As was widely expected, a more generous state pension in return for working longer will be among the main recommendations made to reform Britain's pension system by Lord Adair Turner's Pension Commission in its report to be published later this month.
According to the Financial Times, Turner will recommend that the age at which workers can claim their full state pension should rise from 65 to 67.
He will also call for a new national pension savings plan into which individuals will automatically be enrolled, although they will retain the right to opt out.
But how the proposed increase in retirements age will be applied to Britain's public sector – which has already seen down government attempts to raise their retirement age from 60 to 65 with threats of widespread strike action – remains to be seen.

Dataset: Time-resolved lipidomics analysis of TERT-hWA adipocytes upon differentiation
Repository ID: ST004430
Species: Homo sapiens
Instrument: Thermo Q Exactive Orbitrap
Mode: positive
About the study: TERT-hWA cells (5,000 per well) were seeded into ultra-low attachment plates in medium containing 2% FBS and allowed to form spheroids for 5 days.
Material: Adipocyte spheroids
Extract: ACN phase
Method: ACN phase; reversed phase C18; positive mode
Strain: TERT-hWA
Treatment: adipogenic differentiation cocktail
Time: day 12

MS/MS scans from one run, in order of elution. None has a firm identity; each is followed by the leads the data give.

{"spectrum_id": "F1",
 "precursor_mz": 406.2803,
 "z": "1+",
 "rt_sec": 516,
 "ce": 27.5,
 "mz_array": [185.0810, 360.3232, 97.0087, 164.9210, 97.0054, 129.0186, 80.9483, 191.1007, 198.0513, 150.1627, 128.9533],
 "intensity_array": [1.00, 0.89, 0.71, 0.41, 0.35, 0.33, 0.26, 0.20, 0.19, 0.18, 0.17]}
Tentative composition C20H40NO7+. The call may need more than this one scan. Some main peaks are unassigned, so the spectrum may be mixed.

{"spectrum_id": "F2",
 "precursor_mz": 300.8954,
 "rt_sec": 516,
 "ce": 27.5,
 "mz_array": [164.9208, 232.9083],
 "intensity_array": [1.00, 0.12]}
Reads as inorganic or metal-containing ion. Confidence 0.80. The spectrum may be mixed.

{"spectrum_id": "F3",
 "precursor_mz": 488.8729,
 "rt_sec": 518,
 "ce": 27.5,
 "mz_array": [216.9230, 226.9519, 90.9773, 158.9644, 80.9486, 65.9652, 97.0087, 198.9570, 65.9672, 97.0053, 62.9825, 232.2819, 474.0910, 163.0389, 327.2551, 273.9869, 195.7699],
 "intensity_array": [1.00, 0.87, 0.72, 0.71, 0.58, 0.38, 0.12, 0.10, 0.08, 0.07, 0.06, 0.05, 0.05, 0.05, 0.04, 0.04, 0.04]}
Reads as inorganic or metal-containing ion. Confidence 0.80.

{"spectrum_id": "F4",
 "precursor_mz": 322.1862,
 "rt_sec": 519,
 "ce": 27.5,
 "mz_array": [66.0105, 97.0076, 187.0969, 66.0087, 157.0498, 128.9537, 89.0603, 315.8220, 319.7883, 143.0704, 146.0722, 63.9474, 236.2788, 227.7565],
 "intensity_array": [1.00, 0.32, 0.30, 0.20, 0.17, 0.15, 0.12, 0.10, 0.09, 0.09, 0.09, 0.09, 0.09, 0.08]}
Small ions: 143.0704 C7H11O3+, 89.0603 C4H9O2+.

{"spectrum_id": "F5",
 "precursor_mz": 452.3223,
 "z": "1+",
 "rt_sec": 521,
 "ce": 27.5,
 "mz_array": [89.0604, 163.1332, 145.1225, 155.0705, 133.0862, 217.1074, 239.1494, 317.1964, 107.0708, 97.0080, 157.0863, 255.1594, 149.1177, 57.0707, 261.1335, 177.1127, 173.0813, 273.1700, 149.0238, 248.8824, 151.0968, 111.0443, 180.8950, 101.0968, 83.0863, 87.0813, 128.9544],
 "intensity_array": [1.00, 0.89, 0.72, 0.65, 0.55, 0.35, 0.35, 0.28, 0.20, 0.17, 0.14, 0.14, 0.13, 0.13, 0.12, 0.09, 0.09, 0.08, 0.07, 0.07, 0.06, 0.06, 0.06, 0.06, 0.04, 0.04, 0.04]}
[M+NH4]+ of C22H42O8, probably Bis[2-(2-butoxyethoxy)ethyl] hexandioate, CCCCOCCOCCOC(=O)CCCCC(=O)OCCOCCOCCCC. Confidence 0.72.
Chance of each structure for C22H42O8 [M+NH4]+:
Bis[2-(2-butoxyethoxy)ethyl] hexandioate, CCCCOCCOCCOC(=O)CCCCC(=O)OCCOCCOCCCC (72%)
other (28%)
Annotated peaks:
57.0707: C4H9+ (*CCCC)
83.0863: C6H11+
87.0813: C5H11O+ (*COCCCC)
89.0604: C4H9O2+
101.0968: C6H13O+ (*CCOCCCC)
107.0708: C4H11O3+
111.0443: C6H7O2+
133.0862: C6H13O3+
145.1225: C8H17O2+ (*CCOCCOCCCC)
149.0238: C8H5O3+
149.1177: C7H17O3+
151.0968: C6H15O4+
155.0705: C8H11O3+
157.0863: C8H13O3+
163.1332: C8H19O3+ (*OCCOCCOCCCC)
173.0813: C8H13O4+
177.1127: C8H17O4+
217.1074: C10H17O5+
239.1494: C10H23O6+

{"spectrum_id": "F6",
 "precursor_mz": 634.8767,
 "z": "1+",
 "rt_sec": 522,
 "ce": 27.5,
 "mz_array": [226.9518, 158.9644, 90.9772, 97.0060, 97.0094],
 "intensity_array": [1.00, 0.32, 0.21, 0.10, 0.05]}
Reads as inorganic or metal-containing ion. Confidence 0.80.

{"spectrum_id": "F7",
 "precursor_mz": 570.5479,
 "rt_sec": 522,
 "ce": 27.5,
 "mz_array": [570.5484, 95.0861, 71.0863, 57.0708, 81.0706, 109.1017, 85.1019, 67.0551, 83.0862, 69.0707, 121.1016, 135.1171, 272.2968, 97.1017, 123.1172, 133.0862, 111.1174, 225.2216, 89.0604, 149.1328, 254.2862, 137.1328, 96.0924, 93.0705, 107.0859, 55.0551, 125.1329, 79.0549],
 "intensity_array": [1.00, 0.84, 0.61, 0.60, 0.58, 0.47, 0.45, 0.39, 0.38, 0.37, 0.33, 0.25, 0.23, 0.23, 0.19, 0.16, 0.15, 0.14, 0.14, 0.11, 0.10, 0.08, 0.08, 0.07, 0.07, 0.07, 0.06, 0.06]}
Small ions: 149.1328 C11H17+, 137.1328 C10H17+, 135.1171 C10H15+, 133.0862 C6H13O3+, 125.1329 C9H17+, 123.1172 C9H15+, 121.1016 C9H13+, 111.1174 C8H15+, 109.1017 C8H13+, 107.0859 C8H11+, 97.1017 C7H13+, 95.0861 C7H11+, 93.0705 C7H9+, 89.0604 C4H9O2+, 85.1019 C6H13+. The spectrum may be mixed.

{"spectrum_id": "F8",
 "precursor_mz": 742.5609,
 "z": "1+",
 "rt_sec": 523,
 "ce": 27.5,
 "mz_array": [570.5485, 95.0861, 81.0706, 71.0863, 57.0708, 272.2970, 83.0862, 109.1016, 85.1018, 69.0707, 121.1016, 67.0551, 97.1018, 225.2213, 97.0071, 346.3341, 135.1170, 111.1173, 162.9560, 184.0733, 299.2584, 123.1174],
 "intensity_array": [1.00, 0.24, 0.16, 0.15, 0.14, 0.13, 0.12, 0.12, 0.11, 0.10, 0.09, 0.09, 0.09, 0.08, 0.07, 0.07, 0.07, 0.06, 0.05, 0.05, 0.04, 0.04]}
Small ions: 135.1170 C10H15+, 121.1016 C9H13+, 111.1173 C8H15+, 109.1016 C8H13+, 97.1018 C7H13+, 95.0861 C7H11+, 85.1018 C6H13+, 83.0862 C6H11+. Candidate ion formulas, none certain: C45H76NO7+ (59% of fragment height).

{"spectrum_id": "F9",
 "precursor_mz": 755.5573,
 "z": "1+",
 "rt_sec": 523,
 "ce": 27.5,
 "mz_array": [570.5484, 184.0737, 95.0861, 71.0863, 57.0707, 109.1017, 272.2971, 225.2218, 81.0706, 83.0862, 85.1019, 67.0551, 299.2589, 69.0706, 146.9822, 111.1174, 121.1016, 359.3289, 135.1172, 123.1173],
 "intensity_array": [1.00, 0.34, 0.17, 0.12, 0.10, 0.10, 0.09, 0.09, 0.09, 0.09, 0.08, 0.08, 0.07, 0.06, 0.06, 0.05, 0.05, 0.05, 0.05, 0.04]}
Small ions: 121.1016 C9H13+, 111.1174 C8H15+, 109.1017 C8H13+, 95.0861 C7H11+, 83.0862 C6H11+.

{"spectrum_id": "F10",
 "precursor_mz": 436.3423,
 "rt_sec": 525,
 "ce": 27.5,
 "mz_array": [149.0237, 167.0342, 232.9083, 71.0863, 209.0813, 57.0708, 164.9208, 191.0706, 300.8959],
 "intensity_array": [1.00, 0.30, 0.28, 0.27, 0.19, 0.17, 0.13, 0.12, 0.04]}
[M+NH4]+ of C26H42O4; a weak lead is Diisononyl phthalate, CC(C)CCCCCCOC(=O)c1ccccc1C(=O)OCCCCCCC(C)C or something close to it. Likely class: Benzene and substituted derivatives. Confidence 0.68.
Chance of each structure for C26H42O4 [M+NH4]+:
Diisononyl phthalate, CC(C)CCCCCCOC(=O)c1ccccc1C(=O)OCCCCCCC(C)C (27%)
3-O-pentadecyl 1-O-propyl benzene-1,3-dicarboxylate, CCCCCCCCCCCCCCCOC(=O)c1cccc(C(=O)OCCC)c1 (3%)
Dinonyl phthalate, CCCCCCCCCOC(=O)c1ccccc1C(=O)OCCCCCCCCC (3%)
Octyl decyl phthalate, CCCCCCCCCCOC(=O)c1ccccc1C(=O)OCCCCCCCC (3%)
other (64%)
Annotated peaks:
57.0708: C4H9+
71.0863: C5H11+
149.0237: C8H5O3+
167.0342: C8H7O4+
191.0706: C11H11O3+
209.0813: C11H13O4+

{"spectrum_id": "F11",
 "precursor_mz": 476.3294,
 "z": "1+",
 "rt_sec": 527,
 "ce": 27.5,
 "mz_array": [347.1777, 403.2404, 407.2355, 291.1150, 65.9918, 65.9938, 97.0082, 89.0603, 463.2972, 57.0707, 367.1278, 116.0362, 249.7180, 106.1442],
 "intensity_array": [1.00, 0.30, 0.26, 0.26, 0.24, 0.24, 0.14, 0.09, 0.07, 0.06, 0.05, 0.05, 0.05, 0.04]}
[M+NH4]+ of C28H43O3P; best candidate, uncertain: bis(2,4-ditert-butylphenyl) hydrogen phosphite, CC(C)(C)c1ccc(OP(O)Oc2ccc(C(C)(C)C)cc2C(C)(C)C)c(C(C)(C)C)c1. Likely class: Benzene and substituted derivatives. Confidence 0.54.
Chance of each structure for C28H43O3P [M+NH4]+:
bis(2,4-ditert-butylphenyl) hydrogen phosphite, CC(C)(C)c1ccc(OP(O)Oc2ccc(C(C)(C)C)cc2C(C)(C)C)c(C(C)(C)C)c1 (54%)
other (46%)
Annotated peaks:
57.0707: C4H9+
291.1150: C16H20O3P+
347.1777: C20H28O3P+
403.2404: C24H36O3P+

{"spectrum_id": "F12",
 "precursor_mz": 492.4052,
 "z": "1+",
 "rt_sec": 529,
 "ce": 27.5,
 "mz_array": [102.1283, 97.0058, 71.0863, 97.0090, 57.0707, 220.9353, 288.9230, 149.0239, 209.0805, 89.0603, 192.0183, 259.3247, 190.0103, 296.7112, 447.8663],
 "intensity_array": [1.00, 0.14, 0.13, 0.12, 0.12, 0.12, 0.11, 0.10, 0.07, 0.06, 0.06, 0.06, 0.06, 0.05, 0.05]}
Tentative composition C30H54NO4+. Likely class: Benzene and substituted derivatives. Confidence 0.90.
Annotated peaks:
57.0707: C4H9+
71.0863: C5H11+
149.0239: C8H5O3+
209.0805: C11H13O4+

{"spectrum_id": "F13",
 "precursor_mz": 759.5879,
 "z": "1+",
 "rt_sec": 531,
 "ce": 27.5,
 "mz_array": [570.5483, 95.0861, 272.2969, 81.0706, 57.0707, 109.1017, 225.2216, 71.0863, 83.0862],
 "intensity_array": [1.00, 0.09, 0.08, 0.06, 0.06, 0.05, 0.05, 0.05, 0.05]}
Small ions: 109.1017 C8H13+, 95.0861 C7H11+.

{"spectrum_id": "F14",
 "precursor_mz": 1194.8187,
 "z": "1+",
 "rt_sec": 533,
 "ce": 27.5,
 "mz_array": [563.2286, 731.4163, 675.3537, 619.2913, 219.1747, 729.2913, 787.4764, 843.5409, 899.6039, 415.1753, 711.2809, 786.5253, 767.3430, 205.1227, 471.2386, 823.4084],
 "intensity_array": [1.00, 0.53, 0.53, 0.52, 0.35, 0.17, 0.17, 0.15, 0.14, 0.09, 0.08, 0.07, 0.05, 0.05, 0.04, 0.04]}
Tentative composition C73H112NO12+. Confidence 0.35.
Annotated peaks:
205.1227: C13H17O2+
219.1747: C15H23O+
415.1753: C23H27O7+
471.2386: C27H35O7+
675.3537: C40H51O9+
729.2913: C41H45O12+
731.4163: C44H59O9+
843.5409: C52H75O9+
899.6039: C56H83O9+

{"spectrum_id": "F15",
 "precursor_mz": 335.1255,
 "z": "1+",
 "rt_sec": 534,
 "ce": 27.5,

The FT reports also says that the report will call for the state pension to be made more generous, "in time paying out closer to the £109 a week that is now the means-tested minimum income guarantee rather than the £80 a week for the basic state pension. It should also rise in line with earnings, not just prices.
"That would add billions of pounds to taxation and public spending by 2050 but the bill should be offset by raising the state pension age from 65 to 67, the commission will say."